WASHINGTON — I've introduced a bill to reform the Federal Emergency Management Agency by separating it from the Department of Homeland Security and once again establishing it as an independent agency, answerable directly to the president and your elected representatives in Congress.

It's a move that will require FEMA to focus more on taking quick, decisive action and becoming more accountable.

Mississippians know the story. FEMA's shortfalls were numerous in the initial days following Hurricane Katrina, and, even six months after, the disappointments continue. Many Mississippians are still without trailers and other federal support which was supposed to be channeled through the Department of Homeland Security and its FEMA division.

Yet, even as we work through these lingering and inexcusable problems, we've got to prepare for the storms that will likely hit in the Atlantic and Gulf states this year, as another hurricane season is quickly approaching. To get this done, my bill — the Federal Emergency Management Improvement Act of 2006 — begins FEMA reform by once again establishing FEMA as a separate agency, the way it used to be.

I know a little about that "used to be" part. Like many of you, I came of age during Hurricane Camille. As a young Pascagoulan working for Gulf Coast Congressman Bill Colmer in 1969, I learned quickly what works and what doesn't work during a major hurricane relief effort. The lesson? From a governmental standpoint, business-as-usual bureaucracy isn't workable during a national emergency. Instead, people in charge need enough autonomy to reasonably rewrite the playbook as needed.

That's why I had some serious reservations about putting FEMA under the Department of Homeland Security when it was created after Sept. 11. I feared then that putting FEMA under another department would only add another level of bureaucracy, hampering time-sensitive decisions, creating departmental paralysis at times of emergency, when processes should actually be expedited. Those fears came true.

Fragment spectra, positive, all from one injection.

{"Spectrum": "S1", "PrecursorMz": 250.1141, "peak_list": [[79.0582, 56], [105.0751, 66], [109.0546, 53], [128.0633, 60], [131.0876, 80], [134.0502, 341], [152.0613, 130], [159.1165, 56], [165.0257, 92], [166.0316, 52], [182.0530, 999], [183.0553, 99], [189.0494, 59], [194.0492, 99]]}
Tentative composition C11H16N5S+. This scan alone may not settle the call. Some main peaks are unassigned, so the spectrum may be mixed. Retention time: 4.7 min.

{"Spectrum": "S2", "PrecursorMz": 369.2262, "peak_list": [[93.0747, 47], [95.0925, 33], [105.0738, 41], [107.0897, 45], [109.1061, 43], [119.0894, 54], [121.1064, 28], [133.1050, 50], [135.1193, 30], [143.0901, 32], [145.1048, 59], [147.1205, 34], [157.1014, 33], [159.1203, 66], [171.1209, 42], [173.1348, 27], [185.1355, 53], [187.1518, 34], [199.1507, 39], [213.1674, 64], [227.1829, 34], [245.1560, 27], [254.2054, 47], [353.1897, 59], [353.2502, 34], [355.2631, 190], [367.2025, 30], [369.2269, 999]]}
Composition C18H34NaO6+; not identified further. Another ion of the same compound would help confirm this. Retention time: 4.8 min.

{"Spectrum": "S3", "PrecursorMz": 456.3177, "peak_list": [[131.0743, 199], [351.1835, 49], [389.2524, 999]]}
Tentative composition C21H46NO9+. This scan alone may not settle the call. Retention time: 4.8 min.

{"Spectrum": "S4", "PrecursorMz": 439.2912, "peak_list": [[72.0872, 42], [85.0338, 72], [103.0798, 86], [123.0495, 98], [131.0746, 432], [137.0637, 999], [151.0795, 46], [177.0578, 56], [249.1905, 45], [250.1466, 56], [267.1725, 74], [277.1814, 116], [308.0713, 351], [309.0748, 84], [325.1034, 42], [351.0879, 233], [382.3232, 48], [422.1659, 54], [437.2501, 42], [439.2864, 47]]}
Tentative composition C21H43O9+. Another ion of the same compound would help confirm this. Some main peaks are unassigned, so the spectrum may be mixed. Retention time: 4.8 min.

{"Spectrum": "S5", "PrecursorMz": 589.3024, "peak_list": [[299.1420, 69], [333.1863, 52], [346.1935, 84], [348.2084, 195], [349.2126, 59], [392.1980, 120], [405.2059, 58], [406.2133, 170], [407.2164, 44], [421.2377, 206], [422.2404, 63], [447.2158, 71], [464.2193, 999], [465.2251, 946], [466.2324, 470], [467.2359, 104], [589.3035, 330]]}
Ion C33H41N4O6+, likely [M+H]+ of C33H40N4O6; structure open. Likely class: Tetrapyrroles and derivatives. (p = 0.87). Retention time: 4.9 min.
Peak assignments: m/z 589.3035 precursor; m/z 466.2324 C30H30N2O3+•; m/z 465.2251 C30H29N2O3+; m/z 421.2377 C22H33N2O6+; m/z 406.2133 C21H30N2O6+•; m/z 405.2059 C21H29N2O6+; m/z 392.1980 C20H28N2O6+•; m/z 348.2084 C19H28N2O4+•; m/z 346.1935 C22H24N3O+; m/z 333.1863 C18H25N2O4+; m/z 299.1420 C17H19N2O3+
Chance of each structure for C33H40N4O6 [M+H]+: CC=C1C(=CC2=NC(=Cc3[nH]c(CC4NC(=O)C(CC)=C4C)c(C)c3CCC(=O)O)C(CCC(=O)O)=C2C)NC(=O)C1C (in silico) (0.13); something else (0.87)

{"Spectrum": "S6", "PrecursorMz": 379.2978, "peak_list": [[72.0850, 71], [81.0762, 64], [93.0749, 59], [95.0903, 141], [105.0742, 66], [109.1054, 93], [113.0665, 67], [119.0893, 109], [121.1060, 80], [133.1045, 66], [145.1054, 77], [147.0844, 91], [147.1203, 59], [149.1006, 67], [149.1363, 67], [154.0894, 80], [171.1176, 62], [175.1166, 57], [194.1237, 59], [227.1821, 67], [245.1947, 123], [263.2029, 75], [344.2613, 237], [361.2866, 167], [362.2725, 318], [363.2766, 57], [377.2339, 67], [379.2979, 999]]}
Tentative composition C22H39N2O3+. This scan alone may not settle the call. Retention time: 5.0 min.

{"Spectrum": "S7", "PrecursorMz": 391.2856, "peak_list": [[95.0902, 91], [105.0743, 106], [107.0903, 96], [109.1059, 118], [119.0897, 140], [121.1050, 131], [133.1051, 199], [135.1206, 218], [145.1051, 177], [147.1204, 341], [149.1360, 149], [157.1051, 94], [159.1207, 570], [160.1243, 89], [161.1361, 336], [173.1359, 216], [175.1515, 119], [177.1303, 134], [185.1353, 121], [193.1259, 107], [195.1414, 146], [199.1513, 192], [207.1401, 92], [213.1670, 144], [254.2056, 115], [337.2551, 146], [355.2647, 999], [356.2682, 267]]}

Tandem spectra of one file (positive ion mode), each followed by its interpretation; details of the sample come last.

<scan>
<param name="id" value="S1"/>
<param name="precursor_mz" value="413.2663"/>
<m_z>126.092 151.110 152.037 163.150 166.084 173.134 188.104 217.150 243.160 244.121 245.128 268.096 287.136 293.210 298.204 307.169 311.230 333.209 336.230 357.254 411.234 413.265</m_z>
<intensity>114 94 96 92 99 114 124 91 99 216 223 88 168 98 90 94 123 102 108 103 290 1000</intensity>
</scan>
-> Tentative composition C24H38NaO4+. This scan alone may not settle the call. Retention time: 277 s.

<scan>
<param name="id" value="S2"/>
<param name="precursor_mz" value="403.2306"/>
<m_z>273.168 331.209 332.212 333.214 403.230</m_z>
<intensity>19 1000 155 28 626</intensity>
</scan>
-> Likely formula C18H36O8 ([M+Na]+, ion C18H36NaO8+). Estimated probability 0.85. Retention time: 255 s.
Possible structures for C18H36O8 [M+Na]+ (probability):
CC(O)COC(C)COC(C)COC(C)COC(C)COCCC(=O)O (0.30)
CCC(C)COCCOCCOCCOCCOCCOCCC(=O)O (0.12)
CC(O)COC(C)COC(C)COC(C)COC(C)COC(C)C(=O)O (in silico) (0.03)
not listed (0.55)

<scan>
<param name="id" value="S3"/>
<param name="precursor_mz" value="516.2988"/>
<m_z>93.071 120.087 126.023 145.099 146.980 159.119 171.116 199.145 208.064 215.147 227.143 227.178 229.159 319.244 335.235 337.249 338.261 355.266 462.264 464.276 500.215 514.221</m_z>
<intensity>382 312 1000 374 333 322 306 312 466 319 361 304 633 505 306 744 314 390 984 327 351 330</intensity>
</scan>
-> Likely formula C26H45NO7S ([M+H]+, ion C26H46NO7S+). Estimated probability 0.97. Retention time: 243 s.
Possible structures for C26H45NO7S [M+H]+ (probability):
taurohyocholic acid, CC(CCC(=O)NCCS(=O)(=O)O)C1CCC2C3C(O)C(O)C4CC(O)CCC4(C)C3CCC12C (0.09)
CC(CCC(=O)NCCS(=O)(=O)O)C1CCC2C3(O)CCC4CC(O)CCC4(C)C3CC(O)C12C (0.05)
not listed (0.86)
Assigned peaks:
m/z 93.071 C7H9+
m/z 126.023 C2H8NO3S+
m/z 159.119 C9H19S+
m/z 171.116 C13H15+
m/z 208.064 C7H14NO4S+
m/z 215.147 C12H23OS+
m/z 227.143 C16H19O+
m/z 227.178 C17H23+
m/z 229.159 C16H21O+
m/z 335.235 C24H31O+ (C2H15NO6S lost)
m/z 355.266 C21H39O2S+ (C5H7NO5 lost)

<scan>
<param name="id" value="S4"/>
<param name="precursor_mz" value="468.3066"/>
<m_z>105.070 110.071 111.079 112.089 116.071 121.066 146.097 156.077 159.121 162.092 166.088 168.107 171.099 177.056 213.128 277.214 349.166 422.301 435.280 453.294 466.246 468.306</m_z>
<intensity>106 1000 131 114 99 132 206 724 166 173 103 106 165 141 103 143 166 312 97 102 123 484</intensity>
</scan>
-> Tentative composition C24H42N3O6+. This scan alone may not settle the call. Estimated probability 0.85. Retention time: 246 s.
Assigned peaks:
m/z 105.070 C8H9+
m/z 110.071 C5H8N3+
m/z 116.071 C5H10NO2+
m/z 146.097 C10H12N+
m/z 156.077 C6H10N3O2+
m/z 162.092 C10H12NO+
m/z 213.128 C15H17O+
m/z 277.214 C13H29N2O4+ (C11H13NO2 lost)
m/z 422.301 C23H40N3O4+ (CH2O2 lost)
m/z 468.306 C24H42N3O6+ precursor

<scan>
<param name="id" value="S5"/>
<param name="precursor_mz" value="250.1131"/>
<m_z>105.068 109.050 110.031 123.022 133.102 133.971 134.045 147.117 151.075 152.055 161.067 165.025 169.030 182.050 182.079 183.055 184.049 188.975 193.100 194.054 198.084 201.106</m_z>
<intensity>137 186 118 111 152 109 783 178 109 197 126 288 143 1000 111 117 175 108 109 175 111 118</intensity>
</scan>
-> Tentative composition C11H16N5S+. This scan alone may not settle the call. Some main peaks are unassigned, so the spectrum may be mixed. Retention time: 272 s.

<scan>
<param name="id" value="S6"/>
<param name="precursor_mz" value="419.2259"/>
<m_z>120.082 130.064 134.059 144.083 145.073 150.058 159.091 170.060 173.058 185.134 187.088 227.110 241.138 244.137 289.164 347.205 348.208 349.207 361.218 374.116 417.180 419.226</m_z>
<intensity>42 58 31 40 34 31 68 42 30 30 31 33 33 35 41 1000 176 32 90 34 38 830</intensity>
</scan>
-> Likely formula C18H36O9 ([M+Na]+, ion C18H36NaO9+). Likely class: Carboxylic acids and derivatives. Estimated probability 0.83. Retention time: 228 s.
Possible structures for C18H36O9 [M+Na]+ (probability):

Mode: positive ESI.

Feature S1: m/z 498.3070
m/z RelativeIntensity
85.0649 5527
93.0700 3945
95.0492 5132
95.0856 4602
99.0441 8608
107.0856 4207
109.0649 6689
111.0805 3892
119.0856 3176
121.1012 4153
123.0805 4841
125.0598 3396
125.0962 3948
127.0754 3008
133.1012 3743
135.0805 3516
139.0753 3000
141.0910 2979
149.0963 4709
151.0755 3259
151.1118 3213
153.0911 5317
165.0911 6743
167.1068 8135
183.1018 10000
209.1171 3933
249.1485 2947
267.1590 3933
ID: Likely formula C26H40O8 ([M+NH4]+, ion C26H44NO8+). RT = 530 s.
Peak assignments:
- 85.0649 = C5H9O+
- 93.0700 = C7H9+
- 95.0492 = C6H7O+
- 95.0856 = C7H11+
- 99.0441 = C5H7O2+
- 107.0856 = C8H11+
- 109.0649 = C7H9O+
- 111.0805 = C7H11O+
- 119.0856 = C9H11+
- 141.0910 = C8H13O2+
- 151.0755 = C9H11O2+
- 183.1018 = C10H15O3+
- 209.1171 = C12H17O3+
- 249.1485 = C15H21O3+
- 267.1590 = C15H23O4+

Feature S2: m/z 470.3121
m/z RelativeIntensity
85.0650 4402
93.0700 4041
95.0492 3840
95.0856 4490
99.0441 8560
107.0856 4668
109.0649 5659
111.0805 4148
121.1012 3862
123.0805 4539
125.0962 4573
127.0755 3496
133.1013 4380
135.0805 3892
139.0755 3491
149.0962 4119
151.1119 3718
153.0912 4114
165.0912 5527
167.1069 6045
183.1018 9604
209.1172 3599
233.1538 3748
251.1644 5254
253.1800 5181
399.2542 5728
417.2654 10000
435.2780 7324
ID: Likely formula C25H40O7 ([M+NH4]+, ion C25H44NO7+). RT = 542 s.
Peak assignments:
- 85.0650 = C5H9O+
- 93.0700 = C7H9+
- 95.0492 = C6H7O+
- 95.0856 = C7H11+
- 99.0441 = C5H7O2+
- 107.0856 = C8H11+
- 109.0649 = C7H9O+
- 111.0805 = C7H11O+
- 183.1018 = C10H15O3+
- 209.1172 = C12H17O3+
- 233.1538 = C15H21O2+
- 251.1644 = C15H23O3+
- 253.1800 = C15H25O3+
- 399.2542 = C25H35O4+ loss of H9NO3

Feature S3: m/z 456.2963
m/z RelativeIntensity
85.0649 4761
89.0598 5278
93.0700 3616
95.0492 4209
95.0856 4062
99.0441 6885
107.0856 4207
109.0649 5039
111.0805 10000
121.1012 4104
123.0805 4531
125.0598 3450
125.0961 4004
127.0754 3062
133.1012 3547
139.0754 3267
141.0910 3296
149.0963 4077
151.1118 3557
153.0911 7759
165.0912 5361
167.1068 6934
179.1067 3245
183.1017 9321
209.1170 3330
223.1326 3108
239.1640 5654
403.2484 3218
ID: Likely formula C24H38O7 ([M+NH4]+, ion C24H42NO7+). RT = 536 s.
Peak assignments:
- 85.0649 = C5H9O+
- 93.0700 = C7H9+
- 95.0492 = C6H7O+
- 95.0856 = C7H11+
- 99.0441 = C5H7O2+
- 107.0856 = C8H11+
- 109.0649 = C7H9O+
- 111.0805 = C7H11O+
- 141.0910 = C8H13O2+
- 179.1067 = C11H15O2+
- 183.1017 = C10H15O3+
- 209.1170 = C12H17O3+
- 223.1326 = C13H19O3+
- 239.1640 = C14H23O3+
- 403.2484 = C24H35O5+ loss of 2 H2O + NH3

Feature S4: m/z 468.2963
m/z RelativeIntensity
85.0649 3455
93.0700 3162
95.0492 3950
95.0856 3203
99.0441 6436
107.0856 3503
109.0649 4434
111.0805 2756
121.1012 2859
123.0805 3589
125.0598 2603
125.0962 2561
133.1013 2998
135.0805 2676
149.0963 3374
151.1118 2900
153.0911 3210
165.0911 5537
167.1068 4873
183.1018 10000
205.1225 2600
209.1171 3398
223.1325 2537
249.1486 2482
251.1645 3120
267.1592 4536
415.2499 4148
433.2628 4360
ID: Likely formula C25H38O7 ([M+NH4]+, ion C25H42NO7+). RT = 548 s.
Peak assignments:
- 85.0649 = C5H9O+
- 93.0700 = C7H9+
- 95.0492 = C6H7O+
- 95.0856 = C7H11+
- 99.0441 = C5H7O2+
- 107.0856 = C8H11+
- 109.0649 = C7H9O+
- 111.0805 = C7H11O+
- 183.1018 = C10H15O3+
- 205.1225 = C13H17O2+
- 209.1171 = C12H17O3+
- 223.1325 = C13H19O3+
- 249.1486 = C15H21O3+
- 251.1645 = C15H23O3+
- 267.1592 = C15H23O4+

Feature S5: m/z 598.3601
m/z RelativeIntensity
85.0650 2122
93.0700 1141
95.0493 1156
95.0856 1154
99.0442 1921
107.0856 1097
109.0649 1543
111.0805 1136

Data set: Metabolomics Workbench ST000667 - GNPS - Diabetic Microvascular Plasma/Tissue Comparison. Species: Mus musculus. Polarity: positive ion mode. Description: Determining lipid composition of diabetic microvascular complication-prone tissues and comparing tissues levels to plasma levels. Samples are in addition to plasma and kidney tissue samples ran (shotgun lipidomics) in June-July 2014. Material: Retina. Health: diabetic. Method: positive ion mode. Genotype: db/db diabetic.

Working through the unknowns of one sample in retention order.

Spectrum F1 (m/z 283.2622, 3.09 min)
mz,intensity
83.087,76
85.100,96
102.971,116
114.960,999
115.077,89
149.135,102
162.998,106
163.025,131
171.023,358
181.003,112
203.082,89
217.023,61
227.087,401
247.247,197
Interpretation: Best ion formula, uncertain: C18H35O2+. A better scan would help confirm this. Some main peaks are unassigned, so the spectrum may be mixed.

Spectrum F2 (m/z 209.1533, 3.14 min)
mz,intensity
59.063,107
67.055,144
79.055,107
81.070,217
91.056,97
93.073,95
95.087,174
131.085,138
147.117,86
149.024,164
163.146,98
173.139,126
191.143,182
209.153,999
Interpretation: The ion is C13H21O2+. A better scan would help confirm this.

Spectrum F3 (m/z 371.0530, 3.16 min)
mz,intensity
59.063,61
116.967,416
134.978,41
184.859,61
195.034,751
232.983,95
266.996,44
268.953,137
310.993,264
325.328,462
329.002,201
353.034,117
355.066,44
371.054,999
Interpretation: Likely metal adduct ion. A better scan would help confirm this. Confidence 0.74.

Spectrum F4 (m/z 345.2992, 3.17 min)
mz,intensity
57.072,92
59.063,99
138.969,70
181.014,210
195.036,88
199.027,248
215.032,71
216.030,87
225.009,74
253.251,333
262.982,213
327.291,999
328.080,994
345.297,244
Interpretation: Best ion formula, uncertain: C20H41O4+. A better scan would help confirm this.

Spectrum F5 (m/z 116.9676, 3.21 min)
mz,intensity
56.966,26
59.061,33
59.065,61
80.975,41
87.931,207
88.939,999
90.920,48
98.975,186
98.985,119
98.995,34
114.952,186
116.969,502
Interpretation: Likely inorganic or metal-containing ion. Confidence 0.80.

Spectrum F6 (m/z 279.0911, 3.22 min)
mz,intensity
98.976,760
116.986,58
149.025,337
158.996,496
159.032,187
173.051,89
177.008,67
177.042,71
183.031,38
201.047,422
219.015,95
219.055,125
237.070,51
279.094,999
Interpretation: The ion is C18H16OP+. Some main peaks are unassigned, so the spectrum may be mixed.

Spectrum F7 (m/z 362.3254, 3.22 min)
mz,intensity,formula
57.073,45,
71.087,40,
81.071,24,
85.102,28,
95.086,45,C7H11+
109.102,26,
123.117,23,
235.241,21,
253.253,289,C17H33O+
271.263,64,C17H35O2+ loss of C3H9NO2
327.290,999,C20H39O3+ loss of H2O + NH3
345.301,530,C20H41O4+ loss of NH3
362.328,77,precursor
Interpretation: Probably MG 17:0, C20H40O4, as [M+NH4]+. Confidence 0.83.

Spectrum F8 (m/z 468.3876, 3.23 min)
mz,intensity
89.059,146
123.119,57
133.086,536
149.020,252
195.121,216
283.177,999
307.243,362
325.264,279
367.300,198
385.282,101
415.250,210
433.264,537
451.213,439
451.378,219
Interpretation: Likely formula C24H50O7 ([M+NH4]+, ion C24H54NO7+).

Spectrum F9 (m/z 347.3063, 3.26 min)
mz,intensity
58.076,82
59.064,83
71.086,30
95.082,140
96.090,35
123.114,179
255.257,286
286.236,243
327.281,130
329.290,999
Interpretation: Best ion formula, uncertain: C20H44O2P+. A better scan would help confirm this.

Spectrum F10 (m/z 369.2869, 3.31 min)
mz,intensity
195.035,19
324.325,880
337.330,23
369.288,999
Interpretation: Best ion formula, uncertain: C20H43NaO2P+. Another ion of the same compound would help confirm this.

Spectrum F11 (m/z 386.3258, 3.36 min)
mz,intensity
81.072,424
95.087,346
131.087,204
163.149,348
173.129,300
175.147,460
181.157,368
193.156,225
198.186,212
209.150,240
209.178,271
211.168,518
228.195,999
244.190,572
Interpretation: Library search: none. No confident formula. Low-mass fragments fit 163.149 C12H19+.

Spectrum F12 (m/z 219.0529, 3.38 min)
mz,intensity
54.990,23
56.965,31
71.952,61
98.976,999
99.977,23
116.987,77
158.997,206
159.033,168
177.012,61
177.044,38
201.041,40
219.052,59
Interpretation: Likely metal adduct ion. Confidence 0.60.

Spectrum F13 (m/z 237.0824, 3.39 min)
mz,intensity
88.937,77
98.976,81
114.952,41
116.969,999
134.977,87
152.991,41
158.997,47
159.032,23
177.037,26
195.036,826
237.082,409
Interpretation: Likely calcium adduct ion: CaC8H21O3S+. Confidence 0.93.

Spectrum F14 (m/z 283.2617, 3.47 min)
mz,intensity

By putting FEMA back under the direct authority of the president, we will take the Homeland Security Department out of the equation, eliminating a huge layer of time-consuming red tape and an unnecessary barrier between FEMA and direct presidential and congressional accountability.

My bill requires that the FEMA director be appointed by the president with the advice and consent of the U.S. Senate, and it provides for the president to include the FEMA director in cabinet meetings when it's appropriate.

My bill preserves FEMA's role as the lead agency for disaster response and puts under FEMA jurisdiction programs traditionally associated with FEMA, like the National Flood Insurance Program and the Stafford Disaster Relief Act. The organizational restructuring in my bill will require that FEMA carry out its traditional mission of reducing the loss of life and property with a preplanned emergency management strategy.

I'm also working with the Senate Homeland Security Committee on some additional changes for FEMA that I believe will be helpful. These include initiatives to get more reconstruction contracts to local businesses and to have more accountability for contractor performance.

Is this legislation going to solve every problem associated with the Katrina recovery? No. Will it mean that FEMA will respond flawlessly to every future disaster? No. But it will help shape a better FEMA, geared toward quicker action and thorough accountability.

If FEMA can better manage quicker action and accountability to those it serves, just maybe America's next disaster won't be quite so disastrous.

Trent Lott, a Republican, is Mississippi's junior U.S. senator. Write to him at 487 Russell Senate Office Building, Washington, D.C. 20510.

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